| > A for 'Orses .................. ('ay for 'orses)
    | > B for Mutton .................. (Beef or Mutton)
    | > C for Miles ................... (See for Miles)
    | > D for Ential .................. (Differential)
    | > E for Brick ................... ('eave a Brick)
    | > F for Vescence ................ (Effervescence)
    | > G for Get It .................. (Gee, forget it!)
    |
    | also
    | G for Police.....................(Chief of Police)
    |
    | > H for Bless You ............... (Aitsshfa! A Sneeze)
    |
    | and
    | H for It..................................(hate you for it)
    |
    | > I for The Engine .............. (Ivor the Engine)
    | > J for Oranges ................. (Jaffa Oranges)
    | > K for Restaurant .............. (Cafe or Restaurant)
    | > L for Leather ................. ('ell for Leather)
    | > M for Sis' .................... (Emphasis)
    | > N for Lope .................... (Envelope)
    | > O for The Wings Of A Dove ..... (O! for the Wings of a Dove!)
    | > P for Relief .................. (?!?!)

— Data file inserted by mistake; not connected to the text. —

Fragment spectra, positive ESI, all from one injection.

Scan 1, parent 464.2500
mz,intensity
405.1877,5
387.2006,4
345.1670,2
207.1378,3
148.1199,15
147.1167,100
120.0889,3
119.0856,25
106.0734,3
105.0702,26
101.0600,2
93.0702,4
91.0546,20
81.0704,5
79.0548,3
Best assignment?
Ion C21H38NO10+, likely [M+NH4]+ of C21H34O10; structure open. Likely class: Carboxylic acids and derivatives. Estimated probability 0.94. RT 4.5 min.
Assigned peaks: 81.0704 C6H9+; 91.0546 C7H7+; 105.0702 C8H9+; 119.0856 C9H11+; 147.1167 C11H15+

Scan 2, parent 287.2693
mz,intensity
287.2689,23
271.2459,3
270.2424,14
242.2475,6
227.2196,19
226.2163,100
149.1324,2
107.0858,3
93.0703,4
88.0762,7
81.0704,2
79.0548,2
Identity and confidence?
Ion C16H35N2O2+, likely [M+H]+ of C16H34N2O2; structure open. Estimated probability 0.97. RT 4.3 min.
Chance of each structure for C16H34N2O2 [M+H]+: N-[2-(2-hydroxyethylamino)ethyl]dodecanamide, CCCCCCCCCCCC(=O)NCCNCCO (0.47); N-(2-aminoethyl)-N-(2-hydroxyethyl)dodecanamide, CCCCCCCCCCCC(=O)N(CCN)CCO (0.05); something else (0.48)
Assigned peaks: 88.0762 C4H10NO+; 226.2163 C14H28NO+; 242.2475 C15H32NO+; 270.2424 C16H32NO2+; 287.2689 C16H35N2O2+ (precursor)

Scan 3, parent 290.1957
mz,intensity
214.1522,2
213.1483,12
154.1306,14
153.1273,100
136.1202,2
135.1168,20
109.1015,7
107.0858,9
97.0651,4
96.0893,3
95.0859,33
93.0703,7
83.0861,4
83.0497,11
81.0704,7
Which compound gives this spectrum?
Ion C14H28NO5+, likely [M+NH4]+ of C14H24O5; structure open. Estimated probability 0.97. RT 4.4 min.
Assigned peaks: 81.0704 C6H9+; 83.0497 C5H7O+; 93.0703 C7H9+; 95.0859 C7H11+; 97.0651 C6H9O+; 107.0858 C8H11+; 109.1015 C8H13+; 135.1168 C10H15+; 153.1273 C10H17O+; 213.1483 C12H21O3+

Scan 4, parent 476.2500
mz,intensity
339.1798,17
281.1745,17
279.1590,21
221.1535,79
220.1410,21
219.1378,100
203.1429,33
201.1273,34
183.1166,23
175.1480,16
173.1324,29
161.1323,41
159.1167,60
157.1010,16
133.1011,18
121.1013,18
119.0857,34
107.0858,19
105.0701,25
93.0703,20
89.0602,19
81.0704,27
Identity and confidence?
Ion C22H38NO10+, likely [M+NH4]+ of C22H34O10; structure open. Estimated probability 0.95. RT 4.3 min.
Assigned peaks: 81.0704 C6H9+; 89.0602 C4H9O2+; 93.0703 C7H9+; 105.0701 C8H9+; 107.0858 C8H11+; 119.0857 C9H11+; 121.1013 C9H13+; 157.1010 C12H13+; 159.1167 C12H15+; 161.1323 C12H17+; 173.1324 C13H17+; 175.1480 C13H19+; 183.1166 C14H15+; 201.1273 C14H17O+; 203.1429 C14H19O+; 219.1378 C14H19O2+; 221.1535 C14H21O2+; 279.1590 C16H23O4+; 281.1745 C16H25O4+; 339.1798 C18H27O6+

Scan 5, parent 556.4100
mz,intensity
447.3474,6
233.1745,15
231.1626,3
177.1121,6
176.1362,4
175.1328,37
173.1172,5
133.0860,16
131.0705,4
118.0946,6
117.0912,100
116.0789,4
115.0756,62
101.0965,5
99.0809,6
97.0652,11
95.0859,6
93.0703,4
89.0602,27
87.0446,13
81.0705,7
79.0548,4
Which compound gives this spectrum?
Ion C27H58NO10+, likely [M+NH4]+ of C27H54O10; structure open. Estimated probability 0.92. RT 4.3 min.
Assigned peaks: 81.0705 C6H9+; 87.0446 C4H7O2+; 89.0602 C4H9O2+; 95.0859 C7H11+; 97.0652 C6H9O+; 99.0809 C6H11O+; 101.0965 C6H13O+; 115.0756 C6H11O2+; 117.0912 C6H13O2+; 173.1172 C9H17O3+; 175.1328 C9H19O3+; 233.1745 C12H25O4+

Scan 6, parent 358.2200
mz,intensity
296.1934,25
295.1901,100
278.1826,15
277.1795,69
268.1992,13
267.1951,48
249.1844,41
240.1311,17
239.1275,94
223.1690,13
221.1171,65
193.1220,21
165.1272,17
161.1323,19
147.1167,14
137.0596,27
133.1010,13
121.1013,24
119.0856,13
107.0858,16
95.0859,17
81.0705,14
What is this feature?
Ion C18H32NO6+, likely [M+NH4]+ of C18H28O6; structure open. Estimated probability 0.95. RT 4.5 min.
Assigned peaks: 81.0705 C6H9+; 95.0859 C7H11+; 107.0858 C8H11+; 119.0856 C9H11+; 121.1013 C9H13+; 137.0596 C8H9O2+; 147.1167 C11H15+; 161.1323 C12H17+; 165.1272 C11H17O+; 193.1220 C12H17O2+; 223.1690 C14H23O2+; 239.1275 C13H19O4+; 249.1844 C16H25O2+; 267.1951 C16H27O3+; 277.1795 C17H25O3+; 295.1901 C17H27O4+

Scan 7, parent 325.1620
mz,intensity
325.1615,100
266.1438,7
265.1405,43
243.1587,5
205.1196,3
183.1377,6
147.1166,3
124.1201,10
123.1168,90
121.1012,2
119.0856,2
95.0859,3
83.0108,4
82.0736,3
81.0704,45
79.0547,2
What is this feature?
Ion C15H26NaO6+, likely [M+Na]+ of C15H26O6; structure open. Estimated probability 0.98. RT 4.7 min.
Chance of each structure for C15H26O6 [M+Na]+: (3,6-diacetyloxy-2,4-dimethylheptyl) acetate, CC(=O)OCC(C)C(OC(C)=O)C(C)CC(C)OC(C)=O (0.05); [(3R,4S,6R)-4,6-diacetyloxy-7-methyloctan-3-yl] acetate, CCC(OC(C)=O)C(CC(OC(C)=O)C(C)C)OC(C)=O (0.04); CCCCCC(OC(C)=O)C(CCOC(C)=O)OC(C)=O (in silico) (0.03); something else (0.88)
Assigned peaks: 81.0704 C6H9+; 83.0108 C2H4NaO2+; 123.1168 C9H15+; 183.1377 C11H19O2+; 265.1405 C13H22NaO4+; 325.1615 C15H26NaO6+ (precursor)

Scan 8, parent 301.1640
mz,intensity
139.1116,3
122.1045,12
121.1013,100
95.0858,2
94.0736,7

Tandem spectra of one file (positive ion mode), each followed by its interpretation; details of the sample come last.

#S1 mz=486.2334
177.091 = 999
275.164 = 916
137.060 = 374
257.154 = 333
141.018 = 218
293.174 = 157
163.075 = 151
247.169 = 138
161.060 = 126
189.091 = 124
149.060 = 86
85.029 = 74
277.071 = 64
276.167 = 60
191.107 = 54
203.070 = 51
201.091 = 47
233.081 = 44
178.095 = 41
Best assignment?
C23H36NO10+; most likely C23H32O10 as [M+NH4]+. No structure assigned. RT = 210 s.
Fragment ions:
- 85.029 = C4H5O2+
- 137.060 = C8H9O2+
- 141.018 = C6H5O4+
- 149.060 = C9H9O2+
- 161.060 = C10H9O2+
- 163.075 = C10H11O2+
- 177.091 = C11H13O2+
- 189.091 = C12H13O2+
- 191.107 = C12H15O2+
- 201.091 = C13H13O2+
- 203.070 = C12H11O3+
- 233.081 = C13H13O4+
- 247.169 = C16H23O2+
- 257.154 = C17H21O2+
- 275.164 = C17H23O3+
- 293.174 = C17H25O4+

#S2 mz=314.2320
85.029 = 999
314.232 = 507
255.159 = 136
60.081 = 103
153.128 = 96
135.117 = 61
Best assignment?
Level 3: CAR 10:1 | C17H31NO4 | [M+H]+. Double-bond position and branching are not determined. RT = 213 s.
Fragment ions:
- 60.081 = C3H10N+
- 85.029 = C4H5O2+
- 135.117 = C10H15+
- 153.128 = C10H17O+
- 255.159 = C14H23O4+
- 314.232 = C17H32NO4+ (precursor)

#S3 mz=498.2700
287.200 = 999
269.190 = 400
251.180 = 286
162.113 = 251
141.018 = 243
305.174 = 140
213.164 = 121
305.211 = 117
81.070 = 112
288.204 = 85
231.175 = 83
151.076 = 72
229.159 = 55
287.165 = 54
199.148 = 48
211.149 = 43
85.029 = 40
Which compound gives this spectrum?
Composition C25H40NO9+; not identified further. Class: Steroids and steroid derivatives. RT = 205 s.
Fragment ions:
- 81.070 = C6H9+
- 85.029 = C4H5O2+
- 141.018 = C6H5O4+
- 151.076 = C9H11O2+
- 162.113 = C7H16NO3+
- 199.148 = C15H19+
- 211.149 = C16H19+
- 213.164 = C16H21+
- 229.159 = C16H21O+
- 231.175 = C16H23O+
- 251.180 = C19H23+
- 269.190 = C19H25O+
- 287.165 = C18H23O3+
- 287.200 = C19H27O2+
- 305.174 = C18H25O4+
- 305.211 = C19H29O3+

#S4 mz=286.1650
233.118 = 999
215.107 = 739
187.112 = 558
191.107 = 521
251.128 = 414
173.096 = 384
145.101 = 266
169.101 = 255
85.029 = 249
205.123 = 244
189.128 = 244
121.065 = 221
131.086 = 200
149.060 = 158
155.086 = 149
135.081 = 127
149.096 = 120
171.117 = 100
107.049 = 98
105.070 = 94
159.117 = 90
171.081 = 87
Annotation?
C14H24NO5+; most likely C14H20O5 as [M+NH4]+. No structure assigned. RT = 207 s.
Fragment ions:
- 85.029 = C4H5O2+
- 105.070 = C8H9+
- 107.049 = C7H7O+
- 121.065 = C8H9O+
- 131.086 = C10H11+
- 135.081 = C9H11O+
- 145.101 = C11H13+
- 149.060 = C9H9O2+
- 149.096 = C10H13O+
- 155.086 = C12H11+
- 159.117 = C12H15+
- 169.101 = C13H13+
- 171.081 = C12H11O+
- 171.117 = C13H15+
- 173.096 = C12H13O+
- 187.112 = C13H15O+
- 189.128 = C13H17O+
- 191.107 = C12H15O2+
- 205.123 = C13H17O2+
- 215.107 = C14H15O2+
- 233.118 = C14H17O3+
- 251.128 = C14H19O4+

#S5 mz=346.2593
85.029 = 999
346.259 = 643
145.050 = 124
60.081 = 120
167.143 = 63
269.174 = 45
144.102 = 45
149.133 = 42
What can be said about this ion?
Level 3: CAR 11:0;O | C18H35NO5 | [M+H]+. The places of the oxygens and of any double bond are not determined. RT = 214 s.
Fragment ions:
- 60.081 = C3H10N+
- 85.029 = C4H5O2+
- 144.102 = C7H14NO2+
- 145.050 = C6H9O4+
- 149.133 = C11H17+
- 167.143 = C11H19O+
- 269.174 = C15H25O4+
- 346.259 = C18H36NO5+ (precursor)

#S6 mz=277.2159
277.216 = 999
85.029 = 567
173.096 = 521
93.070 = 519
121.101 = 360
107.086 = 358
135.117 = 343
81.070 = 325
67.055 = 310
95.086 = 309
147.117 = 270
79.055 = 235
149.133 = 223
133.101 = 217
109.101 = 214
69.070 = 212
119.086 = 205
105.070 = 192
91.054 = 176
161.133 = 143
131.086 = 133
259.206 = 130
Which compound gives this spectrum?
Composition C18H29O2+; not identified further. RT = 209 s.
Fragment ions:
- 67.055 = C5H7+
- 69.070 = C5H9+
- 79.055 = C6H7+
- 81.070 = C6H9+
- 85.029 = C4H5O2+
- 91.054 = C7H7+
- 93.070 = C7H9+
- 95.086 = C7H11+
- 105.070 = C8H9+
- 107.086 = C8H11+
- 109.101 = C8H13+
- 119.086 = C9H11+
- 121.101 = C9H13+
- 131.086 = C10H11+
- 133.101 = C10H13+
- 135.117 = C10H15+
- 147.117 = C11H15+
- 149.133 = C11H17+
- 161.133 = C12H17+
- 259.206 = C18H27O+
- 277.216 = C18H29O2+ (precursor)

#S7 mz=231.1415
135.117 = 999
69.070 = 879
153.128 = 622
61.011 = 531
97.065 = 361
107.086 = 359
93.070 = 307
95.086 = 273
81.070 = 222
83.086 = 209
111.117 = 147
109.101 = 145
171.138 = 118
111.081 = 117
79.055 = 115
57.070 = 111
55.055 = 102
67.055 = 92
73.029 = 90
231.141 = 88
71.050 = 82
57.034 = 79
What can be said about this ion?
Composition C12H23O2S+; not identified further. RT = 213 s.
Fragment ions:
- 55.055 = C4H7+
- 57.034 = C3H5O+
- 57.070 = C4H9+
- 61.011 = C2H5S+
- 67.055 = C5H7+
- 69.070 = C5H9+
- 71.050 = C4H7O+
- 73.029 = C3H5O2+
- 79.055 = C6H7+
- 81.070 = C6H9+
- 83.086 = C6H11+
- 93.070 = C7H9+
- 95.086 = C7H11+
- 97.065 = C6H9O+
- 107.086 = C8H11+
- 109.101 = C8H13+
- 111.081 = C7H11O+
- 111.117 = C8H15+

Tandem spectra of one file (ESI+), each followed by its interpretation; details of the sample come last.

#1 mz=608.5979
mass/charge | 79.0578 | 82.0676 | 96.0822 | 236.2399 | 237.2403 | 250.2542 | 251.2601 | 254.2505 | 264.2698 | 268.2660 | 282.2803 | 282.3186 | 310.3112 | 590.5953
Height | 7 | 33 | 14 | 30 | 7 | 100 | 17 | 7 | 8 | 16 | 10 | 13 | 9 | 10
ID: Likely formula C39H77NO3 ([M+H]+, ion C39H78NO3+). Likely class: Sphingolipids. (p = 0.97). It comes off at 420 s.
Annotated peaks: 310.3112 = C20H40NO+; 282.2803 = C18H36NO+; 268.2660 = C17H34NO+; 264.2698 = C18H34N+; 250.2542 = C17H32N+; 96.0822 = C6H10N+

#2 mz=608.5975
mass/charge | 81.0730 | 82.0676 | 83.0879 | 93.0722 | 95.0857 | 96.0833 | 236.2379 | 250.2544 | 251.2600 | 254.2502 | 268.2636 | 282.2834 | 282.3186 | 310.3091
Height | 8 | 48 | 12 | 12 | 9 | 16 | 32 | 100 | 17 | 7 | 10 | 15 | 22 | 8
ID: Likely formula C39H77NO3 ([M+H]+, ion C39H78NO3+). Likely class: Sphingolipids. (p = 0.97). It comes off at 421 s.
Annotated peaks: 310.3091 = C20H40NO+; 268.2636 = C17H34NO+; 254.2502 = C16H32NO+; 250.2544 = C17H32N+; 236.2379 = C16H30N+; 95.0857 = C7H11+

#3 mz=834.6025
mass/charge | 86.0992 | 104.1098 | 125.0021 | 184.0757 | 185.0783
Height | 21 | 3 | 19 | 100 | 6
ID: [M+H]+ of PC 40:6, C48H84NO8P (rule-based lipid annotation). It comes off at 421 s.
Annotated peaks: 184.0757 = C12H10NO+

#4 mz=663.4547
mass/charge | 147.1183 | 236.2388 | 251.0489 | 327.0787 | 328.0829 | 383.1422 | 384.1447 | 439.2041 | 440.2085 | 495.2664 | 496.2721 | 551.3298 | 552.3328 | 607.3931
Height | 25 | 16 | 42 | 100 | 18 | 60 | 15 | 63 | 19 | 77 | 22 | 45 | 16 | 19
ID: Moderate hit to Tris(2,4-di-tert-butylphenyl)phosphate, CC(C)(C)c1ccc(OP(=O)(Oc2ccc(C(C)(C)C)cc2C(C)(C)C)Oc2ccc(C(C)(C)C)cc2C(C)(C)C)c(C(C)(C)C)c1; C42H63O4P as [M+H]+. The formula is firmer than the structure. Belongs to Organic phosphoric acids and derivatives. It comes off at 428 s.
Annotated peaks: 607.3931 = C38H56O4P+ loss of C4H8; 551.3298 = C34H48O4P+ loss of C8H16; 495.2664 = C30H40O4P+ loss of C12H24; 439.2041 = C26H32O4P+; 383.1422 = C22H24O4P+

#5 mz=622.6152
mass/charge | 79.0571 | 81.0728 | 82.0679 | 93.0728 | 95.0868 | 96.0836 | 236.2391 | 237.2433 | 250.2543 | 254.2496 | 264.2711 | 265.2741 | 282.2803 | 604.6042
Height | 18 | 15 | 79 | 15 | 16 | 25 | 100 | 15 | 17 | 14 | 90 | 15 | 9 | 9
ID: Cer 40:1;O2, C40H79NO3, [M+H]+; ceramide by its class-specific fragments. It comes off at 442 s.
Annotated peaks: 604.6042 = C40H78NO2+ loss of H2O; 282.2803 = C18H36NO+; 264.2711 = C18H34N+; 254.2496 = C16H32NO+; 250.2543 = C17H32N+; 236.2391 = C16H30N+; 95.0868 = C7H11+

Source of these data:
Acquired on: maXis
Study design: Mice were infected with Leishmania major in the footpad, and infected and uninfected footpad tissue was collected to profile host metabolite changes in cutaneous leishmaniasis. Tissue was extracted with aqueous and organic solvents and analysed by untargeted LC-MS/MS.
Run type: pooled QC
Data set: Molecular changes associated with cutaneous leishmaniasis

| > Q for A Bus ................... (Queue for a Bus)
    | > R for Mo' ..................... ('alf a Mo')
    | > S for Rantzen ................. (Esther Rantzen)
    | > T for Two ..................... (Tea for Two)
    | > U for Me ...................... (You for Me)
    | > V for La France ............... (Vive la France)
    | > W for The Winnings ............ (Double you for the Winnings)
    | > X for Breakfast ............... (Eggs for Breakfast)
    | > Y for Husband ................. (Wife or Husband)
    | > Z for Wind .................... (Zephyr Wind)
    |
    | In the UK this last one is, Z for his hat .............(his head for his
    hat)
    |
    | Martin Hogbin

    You can't have zed for titfer. A hat is a titfer in the UK - tit for tat.

    http://www.cockneyrhymingslang.co.uk/

    'Owzat?
    Androcles
     
  9. Mike Clayton

    Mike Clayton Guest

    With the exception of Gold, the above is what I was taught in the RAF.
    We used Golf.
     
  10. Bob Eager

    Bob Eager Guest